- Clarification of goals and objectives: The clarification and continual refinement of goals and objectives, role definitions and performance standards will help to avoid misunderstandings and conflict. Focusing attention on super ordinate goals that are shared the parties in conflict may help to defuse hostility and lead to more cooperative behaviour.
- Resource distribution: Although it may not always be possible for managers to increase their allocated share of resources, they may be able to use imagination and initiative to help overcome conflict situations – for example, making a special case to higher management; greater flexibility to transfer funds between budget headings; delaying staff appointments in one area to provide more money for another area.
- Human resource management policies and procedures: Careful and detailed attention to just and equitable HRM policies and procedures may help to reduce areas of conflict. Examples are: job analysis, recruitment and selection, job evaluation; systems of reward and punishment; appeals, grievance and disciplinary procedures; arbitration and mediation; recognition of trade unions and their officials.
- Non-monetary rewards: Where financial resources are limited, it may be possible to pay greater attention to non-monetary rewards. Examples are: job design; more interesting, challenging or responsible work; increased delegation or empowerment; flexible working hours; attendance at courses or conferences; unofficial perks or more relaxed working conditions.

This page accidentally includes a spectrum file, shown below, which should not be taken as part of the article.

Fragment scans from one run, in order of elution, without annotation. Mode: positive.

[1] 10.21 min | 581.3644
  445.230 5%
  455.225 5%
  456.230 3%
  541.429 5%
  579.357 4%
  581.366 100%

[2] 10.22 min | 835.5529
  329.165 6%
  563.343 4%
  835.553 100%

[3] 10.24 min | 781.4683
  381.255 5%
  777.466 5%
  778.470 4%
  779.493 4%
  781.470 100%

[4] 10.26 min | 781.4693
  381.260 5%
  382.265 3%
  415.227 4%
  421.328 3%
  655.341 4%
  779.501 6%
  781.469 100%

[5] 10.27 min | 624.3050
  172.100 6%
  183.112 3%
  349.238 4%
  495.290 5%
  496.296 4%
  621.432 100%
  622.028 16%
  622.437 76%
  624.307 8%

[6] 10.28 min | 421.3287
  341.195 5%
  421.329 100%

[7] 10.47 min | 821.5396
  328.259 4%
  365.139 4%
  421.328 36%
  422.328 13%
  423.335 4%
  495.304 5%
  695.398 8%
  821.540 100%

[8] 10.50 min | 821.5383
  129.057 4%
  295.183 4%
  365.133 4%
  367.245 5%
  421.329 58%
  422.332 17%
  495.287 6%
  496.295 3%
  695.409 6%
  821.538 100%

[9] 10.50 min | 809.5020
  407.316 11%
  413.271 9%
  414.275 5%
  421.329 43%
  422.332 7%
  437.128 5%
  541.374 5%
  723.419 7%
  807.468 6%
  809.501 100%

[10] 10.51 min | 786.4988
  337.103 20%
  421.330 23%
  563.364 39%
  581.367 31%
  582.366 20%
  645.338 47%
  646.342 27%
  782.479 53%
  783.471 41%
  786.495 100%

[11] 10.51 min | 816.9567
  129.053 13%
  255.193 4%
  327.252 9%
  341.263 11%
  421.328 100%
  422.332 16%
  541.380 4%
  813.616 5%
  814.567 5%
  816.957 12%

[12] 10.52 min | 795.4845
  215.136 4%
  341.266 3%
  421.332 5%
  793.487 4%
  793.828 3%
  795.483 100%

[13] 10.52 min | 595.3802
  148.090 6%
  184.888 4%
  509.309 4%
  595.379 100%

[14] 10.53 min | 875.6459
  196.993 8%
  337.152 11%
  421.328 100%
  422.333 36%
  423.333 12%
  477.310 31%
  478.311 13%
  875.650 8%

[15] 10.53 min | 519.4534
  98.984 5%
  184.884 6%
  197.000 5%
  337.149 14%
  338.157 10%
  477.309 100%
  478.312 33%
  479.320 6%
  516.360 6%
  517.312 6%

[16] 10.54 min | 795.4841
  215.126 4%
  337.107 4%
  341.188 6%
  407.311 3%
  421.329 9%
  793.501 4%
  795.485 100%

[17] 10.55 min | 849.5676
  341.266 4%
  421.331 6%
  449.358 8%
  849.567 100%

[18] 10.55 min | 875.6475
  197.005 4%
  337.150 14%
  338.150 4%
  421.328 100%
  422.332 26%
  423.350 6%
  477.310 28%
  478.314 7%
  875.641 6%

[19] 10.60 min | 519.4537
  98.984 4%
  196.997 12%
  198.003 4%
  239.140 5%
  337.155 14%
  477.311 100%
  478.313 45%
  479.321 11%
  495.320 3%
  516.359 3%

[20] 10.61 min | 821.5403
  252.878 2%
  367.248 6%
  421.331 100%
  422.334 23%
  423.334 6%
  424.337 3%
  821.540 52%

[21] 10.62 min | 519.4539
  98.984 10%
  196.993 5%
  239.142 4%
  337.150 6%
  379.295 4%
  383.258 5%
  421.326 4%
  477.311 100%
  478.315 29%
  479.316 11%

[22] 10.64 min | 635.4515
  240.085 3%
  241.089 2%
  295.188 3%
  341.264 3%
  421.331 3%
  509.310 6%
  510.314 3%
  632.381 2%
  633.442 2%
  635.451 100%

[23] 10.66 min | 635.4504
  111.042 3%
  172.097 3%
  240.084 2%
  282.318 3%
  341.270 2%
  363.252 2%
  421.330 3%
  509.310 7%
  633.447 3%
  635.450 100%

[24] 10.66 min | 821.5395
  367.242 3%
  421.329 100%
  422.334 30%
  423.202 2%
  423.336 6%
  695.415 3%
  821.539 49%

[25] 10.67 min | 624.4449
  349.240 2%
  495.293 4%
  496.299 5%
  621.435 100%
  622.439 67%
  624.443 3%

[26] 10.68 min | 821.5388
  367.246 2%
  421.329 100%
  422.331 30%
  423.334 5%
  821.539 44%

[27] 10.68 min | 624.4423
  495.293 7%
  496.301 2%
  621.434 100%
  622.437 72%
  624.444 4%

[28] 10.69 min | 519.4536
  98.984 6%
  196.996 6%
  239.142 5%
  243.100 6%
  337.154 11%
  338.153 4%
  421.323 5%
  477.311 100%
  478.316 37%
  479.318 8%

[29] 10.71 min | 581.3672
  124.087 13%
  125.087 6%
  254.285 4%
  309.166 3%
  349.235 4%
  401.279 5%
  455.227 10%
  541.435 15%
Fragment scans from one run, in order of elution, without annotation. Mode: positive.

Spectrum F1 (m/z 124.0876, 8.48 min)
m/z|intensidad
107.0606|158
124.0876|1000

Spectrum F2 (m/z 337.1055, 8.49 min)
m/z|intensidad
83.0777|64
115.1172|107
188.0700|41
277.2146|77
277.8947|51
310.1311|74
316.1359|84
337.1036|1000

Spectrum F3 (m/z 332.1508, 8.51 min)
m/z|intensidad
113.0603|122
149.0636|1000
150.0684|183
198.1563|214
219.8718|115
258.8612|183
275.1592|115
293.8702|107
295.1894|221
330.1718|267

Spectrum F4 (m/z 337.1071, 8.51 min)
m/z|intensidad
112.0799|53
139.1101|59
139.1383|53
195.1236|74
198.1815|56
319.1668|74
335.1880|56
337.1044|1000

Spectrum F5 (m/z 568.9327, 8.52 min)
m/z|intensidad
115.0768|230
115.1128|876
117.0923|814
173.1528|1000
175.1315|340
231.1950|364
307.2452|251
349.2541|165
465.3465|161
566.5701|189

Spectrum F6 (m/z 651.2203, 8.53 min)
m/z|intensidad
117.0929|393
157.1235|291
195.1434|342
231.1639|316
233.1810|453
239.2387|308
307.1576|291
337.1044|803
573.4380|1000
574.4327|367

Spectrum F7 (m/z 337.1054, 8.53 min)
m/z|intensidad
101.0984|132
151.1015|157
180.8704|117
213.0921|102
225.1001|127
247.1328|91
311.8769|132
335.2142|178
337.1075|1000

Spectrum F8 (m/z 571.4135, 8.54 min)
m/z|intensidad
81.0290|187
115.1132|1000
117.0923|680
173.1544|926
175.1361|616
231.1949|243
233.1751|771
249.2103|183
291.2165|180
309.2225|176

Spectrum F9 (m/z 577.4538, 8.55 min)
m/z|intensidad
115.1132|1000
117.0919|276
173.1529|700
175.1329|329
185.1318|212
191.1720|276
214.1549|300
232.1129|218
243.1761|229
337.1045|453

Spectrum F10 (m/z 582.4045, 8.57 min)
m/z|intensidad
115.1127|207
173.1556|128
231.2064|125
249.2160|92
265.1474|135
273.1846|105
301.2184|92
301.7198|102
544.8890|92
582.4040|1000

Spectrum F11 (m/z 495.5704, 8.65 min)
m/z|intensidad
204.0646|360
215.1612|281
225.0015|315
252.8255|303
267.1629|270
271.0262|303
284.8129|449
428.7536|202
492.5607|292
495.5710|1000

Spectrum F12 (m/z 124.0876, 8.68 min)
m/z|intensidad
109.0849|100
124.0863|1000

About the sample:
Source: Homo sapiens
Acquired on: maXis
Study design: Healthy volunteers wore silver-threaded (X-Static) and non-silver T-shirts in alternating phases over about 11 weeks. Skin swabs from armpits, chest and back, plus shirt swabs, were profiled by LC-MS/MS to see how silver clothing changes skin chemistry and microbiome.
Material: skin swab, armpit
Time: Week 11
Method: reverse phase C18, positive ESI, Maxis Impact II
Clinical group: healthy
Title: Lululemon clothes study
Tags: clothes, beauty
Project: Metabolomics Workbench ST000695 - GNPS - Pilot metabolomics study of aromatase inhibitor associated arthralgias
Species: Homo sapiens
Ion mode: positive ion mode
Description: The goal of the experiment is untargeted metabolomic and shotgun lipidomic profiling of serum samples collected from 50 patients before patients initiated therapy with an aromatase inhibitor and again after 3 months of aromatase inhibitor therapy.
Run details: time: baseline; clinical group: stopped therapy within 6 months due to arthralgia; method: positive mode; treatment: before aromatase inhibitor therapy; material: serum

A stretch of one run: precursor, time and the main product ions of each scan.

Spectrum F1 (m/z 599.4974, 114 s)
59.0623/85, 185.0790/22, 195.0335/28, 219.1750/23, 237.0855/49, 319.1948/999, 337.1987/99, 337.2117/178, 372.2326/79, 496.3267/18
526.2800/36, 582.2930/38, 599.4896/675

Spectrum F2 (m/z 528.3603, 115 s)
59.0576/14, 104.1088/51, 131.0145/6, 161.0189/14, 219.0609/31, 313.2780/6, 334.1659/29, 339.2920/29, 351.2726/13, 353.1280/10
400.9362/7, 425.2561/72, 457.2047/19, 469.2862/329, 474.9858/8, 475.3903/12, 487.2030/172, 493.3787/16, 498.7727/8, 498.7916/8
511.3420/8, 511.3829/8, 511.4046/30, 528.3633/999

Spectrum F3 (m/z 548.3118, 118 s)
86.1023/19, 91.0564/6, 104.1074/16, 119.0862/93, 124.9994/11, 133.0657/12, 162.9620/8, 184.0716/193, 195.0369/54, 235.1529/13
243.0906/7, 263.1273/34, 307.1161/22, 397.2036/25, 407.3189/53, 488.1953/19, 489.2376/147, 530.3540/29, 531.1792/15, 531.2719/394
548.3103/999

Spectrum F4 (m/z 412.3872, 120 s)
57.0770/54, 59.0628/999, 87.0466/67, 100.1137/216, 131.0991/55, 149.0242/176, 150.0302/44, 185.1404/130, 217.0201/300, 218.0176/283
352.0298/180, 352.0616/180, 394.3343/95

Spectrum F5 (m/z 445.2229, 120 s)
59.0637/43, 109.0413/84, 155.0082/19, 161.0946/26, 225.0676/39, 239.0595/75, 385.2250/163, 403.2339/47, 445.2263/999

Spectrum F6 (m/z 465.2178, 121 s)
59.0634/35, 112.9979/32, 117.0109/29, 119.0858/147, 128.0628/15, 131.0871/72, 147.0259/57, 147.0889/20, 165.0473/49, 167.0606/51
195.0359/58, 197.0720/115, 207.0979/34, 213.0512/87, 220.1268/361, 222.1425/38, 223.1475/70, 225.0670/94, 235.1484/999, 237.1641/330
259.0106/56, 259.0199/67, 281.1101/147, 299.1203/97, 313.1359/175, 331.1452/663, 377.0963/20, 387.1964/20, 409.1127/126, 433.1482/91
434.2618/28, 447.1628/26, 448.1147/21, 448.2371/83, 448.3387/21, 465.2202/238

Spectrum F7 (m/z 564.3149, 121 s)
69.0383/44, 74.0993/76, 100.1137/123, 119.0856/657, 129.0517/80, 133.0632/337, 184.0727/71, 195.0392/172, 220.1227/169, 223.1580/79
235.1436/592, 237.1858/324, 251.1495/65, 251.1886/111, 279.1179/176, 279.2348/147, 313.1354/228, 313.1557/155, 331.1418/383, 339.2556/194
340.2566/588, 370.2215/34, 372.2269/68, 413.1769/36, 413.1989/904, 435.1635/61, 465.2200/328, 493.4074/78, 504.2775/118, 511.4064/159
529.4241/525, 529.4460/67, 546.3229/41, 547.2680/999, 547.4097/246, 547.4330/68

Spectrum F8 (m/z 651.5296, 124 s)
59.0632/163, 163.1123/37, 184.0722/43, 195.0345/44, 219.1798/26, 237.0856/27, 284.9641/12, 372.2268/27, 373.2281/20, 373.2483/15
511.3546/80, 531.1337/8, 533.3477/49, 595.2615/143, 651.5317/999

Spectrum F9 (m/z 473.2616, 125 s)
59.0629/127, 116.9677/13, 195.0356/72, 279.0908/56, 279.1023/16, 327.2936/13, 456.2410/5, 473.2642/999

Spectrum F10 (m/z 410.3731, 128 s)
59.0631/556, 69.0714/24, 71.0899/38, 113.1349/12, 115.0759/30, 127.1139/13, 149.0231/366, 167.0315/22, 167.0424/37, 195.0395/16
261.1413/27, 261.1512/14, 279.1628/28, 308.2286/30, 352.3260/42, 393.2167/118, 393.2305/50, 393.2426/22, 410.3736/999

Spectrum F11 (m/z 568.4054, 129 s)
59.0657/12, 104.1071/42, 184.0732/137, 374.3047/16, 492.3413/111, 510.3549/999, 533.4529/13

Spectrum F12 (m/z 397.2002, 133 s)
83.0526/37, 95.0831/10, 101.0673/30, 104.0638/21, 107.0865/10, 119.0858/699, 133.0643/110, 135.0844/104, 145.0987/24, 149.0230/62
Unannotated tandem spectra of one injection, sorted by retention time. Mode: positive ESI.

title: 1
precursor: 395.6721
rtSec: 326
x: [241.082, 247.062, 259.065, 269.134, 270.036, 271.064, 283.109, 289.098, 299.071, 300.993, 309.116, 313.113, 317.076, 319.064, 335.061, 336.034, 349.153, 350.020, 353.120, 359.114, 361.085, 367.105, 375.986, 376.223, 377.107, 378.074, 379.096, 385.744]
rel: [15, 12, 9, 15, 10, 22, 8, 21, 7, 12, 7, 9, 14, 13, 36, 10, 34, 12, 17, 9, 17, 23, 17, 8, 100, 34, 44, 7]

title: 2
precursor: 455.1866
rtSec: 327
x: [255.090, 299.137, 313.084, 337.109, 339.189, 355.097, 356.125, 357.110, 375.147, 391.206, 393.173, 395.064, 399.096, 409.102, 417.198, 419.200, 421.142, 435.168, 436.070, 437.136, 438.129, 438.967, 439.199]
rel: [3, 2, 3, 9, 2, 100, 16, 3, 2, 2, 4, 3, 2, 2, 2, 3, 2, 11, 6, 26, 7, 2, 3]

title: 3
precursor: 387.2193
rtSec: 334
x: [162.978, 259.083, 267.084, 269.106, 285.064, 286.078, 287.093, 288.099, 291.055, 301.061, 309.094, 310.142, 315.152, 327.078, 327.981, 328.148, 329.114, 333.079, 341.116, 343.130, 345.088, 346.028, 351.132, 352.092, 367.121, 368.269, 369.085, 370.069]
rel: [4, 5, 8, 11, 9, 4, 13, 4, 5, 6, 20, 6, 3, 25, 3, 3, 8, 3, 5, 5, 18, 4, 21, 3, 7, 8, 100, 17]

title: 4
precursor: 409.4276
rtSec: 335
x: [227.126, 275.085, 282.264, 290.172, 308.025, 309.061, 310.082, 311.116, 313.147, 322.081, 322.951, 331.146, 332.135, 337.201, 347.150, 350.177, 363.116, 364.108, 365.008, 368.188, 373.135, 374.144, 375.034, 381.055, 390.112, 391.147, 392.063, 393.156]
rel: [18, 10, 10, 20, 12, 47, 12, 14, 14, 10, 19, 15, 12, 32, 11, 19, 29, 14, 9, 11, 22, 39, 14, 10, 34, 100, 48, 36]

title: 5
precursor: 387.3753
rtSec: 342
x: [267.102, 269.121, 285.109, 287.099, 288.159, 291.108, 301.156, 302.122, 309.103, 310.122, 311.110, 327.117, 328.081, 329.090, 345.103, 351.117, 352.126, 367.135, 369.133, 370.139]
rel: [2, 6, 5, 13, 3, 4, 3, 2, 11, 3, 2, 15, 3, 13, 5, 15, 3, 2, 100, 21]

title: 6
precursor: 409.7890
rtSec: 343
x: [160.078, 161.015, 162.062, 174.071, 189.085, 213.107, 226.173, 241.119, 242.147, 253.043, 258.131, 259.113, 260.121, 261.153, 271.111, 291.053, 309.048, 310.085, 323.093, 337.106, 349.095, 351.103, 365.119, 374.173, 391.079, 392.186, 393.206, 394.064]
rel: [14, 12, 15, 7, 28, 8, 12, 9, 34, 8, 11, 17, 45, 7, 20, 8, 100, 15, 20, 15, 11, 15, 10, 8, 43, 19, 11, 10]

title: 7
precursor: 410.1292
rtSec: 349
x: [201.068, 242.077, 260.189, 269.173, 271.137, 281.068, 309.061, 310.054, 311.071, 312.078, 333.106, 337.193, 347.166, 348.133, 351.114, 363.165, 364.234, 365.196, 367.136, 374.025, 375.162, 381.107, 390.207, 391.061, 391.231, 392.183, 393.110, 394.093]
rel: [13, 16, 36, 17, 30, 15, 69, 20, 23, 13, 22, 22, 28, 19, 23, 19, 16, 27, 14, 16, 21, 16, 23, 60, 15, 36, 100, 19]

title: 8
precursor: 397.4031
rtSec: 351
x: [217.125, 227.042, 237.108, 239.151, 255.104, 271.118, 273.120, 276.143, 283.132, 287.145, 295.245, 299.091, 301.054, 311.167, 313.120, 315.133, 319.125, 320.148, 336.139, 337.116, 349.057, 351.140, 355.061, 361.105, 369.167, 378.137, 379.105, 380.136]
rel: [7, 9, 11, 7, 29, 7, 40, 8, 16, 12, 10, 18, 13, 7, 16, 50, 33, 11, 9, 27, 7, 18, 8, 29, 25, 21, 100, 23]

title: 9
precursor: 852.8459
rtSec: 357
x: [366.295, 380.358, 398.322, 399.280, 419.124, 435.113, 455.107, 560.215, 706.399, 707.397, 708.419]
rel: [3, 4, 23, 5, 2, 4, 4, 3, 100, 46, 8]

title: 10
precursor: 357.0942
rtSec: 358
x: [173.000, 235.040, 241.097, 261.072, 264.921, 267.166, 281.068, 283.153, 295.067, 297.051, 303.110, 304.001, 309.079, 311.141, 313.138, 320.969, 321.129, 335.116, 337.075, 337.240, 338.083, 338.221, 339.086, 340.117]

- Development of interpersonal/group process skills: This may help to encourage a better understanding of one’s own behaviour, the other person’s point of view, communication processes and problem-solving. It may also encourage people to work through conflict situations in a constructive manner.
- Group activities: Attention to the composition of groups and to factors which affect group cohesiveness may reduce dysfunctional conflict. Overlapping group membership with a ‘linking-pin’ process, and the careful selection of project teams or task forces for problems affecting more than one group, may also be beneficial.
- Leadership and management: A more participative and supportive style of leadership and managerial behaviour is likely to assist in conflict management – for example, showing an attitude of respect and trust; encouraging personal self-development; creating a work environment in which staff can work co-operatively together. A participative approach to leadership and management may also help to create greater employee commitment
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